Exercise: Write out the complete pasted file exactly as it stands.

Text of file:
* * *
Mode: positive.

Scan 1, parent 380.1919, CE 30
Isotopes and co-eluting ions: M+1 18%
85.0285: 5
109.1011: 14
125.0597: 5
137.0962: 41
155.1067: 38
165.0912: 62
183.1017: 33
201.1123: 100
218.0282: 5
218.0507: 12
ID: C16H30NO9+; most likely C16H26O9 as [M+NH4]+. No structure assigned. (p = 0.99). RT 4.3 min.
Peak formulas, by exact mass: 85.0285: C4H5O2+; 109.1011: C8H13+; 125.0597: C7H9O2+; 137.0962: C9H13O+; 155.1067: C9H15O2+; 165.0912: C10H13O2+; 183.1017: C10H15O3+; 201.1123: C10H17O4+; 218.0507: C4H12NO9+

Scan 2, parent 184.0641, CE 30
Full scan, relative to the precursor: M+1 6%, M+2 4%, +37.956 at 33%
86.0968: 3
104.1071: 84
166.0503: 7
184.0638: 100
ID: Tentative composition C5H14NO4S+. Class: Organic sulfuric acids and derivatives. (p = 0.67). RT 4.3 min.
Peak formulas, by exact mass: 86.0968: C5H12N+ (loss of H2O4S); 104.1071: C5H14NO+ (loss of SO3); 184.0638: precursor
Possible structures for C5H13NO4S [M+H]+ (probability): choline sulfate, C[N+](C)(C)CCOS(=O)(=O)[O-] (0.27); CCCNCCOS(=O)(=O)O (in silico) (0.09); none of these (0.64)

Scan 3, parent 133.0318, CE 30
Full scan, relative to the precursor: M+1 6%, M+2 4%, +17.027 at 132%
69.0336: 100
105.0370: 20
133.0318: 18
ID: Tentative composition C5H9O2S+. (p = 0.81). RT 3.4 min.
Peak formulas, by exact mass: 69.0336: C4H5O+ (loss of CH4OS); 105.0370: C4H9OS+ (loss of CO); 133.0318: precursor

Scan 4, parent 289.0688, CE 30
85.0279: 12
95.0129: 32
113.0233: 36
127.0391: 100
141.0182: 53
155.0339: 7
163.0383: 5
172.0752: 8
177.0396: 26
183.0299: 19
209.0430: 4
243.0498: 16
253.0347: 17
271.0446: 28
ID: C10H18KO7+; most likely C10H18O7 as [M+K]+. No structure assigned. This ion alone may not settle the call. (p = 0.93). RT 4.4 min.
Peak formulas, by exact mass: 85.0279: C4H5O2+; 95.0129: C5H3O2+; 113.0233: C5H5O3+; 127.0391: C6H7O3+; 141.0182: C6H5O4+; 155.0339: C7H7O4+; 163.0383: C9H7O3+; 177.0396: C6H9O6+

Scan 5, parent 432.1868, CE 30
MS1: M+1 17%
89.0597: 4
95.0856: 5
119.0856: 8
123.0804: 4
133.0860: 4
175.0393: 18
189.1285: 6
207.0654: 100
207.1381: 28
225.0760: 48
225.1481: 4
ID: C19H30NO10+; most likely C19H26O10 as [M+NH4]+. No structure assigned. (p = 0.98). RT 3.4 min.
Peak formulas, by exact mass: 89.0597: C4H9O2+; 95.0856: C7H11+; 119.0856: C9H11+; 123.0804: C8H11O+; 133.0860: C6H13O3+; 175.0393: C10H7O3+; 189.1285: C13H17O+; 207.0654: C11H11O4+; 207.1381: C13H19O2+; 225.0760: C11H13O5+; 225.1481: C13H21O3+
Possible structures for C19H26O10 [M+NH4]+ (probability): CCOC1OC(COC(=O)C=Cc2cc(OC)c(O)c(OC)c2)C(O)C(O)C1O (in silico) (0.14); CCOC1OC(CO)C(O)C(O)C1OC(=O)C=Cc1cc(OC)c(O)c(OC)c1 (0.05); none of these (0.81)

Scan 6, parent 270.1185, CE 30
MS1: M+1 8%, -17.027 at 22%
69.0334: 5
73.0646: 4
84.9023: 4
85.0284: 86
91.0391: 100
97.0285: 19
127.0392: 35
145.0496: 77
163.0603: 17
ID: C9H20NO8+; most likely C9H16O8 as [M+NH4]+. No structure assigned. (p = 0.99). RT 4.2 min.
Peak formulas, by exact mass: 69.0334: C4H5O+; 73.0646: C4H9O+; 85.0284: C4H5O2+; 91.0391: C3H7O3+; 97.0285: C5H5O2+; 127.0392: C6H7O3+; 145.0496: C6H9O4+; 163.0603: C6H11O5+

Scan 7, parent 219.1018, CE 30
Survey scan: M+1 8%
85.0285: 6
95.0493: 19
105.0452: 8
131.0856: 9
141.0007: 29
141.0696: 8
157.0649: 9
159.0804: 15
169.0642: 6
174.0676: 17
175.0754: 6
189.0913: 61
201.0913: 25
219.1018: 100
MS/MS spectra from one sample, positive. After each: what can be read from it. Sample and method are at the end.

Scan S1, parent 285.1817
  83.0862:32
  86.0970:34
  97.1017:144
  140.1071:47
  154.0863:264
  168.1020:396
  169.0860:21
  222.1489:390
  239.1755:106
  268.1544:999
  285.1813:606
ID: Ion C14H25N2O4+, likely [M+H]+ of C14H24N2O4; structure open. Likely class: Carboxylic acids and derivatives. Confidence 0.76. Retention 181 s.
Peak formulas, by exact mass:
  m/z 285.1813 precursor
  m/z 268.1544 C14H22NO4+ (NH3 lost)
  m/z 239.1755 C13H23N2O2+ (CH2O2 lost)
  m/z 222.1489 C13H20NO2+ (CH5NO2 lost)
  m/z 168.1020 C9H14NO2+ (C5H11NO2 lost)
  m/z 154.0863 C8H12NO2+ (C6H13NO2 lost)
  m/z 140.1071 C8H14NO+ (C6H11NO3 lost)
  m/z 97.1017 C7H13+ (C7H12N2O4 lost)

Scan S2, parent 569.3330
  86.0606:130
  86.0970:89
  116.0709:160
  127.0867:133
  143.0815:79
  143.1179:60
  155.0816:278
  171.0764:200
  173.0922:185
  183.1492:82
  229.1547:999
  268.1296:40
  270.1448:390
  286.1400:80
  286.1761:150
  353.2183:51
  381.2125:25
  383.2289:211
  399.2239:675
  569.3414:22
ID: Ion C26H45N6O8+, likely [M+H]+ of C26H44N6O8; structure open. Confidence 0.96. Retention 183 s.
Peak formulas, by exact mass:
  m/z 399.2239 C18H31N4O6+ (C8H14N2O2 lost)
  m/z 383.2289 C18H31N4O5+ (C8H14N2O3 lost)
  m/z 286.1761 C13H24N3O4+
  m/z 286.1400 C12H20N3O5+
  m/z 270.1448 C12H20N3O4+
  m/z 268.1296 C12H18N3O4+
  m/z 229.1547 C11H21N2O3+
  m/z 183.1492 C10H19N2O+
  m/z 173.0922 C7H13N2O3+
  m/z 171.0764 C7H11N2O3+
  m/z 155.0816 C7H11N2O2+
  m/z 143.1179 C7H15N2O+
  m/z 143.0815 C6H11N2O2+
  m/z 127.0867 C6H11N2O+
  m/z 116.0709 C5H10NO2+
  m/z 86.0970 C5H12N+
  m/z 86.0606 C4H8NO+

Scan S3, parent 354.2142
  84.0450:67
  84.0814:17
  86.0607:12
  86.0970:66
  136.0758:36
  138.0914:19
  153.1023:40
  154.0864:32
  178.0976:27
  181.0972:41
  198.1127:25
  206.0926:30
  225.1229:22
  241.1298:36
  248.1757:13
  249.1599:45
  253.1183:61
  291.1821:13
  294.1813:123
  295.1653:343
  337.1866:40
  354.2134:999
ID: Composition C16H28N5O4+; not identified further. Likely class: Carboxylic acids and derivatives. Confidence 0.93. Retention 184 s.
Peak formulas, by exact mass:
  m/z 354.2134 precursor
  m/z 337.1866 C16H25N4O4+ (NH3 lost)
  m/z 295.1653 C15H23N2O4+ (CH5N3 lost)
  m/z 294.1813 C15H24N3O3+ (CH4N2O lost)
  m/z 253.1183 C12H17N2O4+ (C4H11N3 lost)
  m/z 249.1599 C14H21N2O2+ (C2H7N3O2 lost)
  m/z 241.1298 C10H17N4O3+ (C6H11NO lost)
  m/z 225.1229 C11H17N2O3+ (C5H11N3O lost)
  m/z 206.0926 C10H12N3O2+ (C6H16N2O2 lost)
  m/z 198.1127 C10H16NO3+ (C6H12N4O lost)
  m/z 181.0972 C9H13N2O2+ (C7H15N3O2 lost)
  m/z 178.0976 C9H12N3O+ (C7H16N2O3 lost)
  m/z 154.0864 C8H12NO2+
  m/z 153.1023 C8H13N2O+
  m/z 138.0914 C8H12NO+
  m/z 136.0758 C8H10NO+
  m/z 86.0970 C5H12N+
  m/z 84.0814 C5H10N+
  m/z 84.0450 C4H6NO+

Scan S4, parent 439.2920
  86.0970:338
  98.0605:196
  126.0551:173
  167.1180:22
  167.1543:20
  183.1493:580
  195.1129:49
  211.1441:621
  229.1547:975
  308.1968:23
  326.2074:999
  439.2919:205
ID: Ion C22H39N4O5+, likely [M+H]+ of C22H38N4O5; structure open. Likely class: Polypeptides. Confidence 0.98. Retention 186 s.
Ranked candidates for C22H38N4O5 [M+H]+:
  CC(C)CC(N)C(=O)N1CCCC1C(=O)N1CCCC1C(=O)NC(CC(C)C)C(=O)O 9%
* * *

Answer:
Mode: positive.

Scan 1, parent 380.1919, CE 30
Isotopes and co-eluting ions: M+1 18%
85.0285: 5
109.1011: 14
125.0597: 5
137.0962: 41
155.1067: 38
165.0912: 62
183.1017: 33
201.1123: 100
218.0282: 5
218.0507: 12
ID: C16H30NO9+; most likely C16H26O9 as [M+NH4]+. No structure assigned. (p = 0.99). RT 4.3 min.
Peak formulas, by exact mass: 85.0285: C4H5O2+; 109.1011: C8H13+; 125.0597: C7H9O2+; 137.0962: C9H13O+; 155.1067: C9H15O2+; 165.0912: C10H13O2+; 183.1017: C10H15O3+; 201.1123: C10H17O4+; 218.0507: C4H12NO9+

Scan 2, parent 184.0641, CE 30
Full scan, relative to the precursor: M+1 6%, M+2 4%, +37.956 at 33%
86.0968: 3
104.1071: 84
166.0503: 7
184.0638: 100
ID: Tentative composition C5H14NO4S+. Class: Organic sulfuric acids and derivatives. (p = 0.67). RT 4.3 min.
Peak formulas, by exact mass: 86.0968: C5H12N+ (loss of H2O4S); 104.1071: C5H14NO+ (loss of SO3); 184.0638: precursor
Possible structures for C5H13NO4S [M+H]+ (probability): choline sulfate, C[N+](C)(C)CCOS(=O)(=O)[O-] (0.27); CCCNCCOS(=O)(=O)O (in silico) (0.09); none of these (0.64)

Scan 3, parent 133.0318, CE 30
Full scan, relative to the precursor: M+1 6%, M+2 4%, +17.027 at 132%
69.0336: 100
105.0370: 20
133.0318: 18
ID: Tentative composition C5H9O2S+. (p = 0.81). RT 3.4 min.
Peak formulas, by exact mass: 69.0336: C4H5O+ (loss of CH4OS); 105.0370: C4H9OS+ (loss of CO); 133.0318: precursor

Scan 4, parent 289.0688, CE 30
85.0279: 12
95.0129: 32
113.0233: 36
127.0391: 100
141.0182: 53
155.0339: 7
163.0383: 5
172.0752: 8
177.0396: 26
183.0299: 19
209.0430: 4
243.0498: 16
253.0347: 17
271.0446: 28
ID: C10H18KO7+; most likely C10H18O7 as [M+K]+. No structure assigned. This ion alone may not settle the call. (p = 0.93). RT 4.4 min.
Peak formulas, by exact mass: 85.0279: C4H5O2+; 95.0129: C5H3O2+; 113.0233: C5H5O3+; 127.0391: C6H7O3+; 141.0182: C6H5O4+; 155.0339: C7H7O4+; 163.0383: C9H7O3+; 177.0396: C6H9O6+

Scan 5, parent 432.1868, CE 30
MS1: M+1 17%
89.0597: 4
95.0856: 5
119.0856: 8
123.0804: 4
133.0860: 4
175.0393: 18
189.1285: 6
207.0654: 100
207.1381: 28
225.0760: 48
225.1481: 4
ID: C19H30NO10+; most likely C19H26O10 as [M+NH4]+. No structure assigned. (p = 0.98). RT 3.4 min.
Peak formulas, by exact mass: 89.0597: C4H9O2+; 95.0856: C7H11+; 119.0856: C9H11+; 123.0804: C8H11O+; 133.0860: C6H13O3+; 175.0393: C10H7O3+; 189.1285: C13H17O+; 207.0654: C11H11O4+; 207.1381: C13H19O2+; 225.0760: C11H13O5+; 225.1481: C13H21O3+
Possible structures for C19H26O10 [M+NH4]+ (probability): CCOC1OC(COC(=O)C=Cc2cc(OC)c(O)c(OC)c2)C(O)C(O)C1O (in silico) (0.14); CCOC1OC(CO)C(O)C(O)C1OC(=O)C=Cc1cc(OC)c(O)c(OC)c1 (0.05); none of these (0.81)

Scan 6, parent 270.1185, CE 30
MS1: M+1 8%, -17.027 at 22%
69.0334: 5
73.0646: 4
84.9023: 4
85.0284: 86
91.0391: 100
97.0285: 19
127.0392: 35
145.0496: 77
163.0603: 17
ID: C9H20NO8+; most likely C9H16O8 as [M+NH4]+. No structure assigned. (p = 0.99). RT 4.2 min.
Peak formulas, by exact mass: 69.0334: C4H5O+; 73.0646: C4H9O+; 85.0284: C4H5O2+; 91.0391: C3H7O3+; 97.0285: C5H5O2+; 127.0392: C6H7O3+; 145.0496: C6H9O4+; 163.0603: C6H11O5+

Scan 7, parent 219.1018, CE 30
Survey scan: M+1 8%
85.0285: 6
95.0493: 19
105.0452: 8
131.0856: 9
141.0007: 29
141.0696: 8
157.0649: 9
159.0804: 15
169.0642: 6
174.0676: 17
175.0754: 6
189.0913: 61
201.0913: 25
219.1018: 100
MS/MS spectra from one sample, positive. After each: what can be read from it. Sample and method are at the end.

Scan S1, parent 285.1817
  83.0862:32
  86.0970:34
  97.1017:144
  140.1071:47
  154.0863:264
  168.1020:396
  169.0860:21
  222.1489:390
  239.1755:106
  268.1544:999
  285.1813:606
ID: Ion C14H25N2O4+, likely [M+H]+ of C14H24N2O4; structure open. Likely class: Carboxylic acids and derivatives. Confidence 0.76. Retention 181 s.
Peak formulas, by exact mass:
  m/z 285.1813 precursor
  m/z 268.1544 C14H22NO4+ (NH3 lost)
  m/z 239.1755 C13H23N2O2+ (CH2O2 lost)
  m/z 222.1489 C13H20NO2+ (CH5NO2 lost)
  m/z 168.1020 C9H14NO2+ (C5H11NO2 lost)
  m/z 154.0863 C8H12NO2+ (C6H13NO2 lost)
  m/z 140.1071 C8H14NO+ (C6H11NO3 lost)
  m/z 97.1017 C7H13+ (C7H12N2O4 lost)

Scan S2, parent 569.3330
  86.0606:130
  86.0970:89
  116.0709:160
  127.0867:133
  143.0815:79
  143.1179:60
  155.0816:278
  171.0764:200
  173.0922:185
  183.1492:82
  229.1547:999
  268.1296:40
  270.1448:390
  286.1400:80
  286.1761:150
  353.2183:51
  381.2125:25
  383.2289:211
  399.2239:675
  569.3414:22
ID: Ion C26H45N6O8+, likely [M+H]+ of C26H44N6O8; structure open. Confidence 0.96. Retention 183 s.
Peak formulas, by exact mass:
  m/z 399.2239 C18H31N4O6+ (C8H14N2O2 lost)
  m/z 383.2289 C18H31N4O5+ (C8H14N2O3 lost)
  m/z 286.1761 C13H24N3O4+
  m/z 286.1400 C12H20N3O5+
  m/z 270.1448 C12H20N3O4+
  m/z 268.1296 C12H18N3O4+
  m/z 229.1547 C11H21N2O3+
  m/z 183.1492 C10H19N2O+
  m/z 173.0922 C7H13N2O3+
  m/z 171.0764 C7H11N2O3+
  m/z 155.0816 C7H11N2O2+
  m/z 143.1179 C7H15N2O+
  m/z 143.0815 C6H11N2O2+
  m/z 127.0867 C6H11N2O+
  m/z 116.0709 C5H10NO2+
  m/z 86.0970 C5H12N+
  m/z 86.0606 C4H8NO+

Scan S3, parent 354.2142
  84.0450:67
  84.0814:17
  86.0607:12
  86.0970:66
  136.0758:36
  138.0914:19
  153.1023:40
  154.0864:32
  178.0976:27
  181.0972:41
  198.1127:25
  206.0926:30
  225.1229:22
  241.1298:36
  248.1757:13
  249.1599:45
  253.1183:61
  291.1821:13
  294.1813:123
  295.1653:343
  337.1866:40
  354.2134:999
ID: Composition C16H28N5O4+; not identified further. Likely class: Carboxylic acids and derivatives. Confidence 0.93. Retention 184 s.
Peak formulas, by exact mass:
  m/z 354.2134 precursor
  m/z 337.1866 C16H25N4O4+ (NH3 lost)
  m/z 295.1653 C15H23N2O4+ (CH5N3 lost)
  m/z 294.1813 C15H24N3O3+ (CH4N2O lost)
  m/z 253.1183 C12H17N2O4+ (C4H11N3 lost)
  m/z 249.1599 C14H21N2O2+ (C2H7N3O2 lost)
  m/z 241.1298 C10H17N4O3+ (C6H11NO lost)
  m/z 225.1229 C11H17N2O3+ (C5H11N3O lost)
  m/z 206.0926 C10H12N3O2+ (C6H16N2O2 lost)
  m/z 198.1127 C10H16NO3+ (C6H12N4O lost)
  m/z 181.0972 C9H13N2O2+ (C7H15N3O2 lost)
  m/z 178.0976 C9H12N3O+ (C7H16N2O3 lost)
  m/z 154.0864 C8H12NO2+
  m/z 153.1023 C8H13N2O+
  m/z 138.0914 C8H12NO+
  m/z 136.0758 C8H10NO+
  m/z 86.0970 C5H12N+
  m/z 84.0814 C5H10N+
  m/z 84.0450 C4H6NO+

Scan S4, parent 439.2920
  86.0970:338
  98.0605:196
  126.0551:173
  167.1180:22
  167.1543:20
  183.1493:580
  195.1129:49
  211.1441:621
  229.1547:975
  308.1968:23
  326.2074:999
  439.2919:205
ID: Ion C22H39N4O5+, likely [M+H]+ of C22H38N4O5; structure open. Likely class: Polypeptides. Confidence 0.98. Retention 186 s.
Ranked candidates for C22H38N4O5 [M+H]+:
  CC(C)CC(N)C(=O)N1CCCC1C(=O)N1CCCC1C(=O)NC(CC(C)C)C(=O)O 9%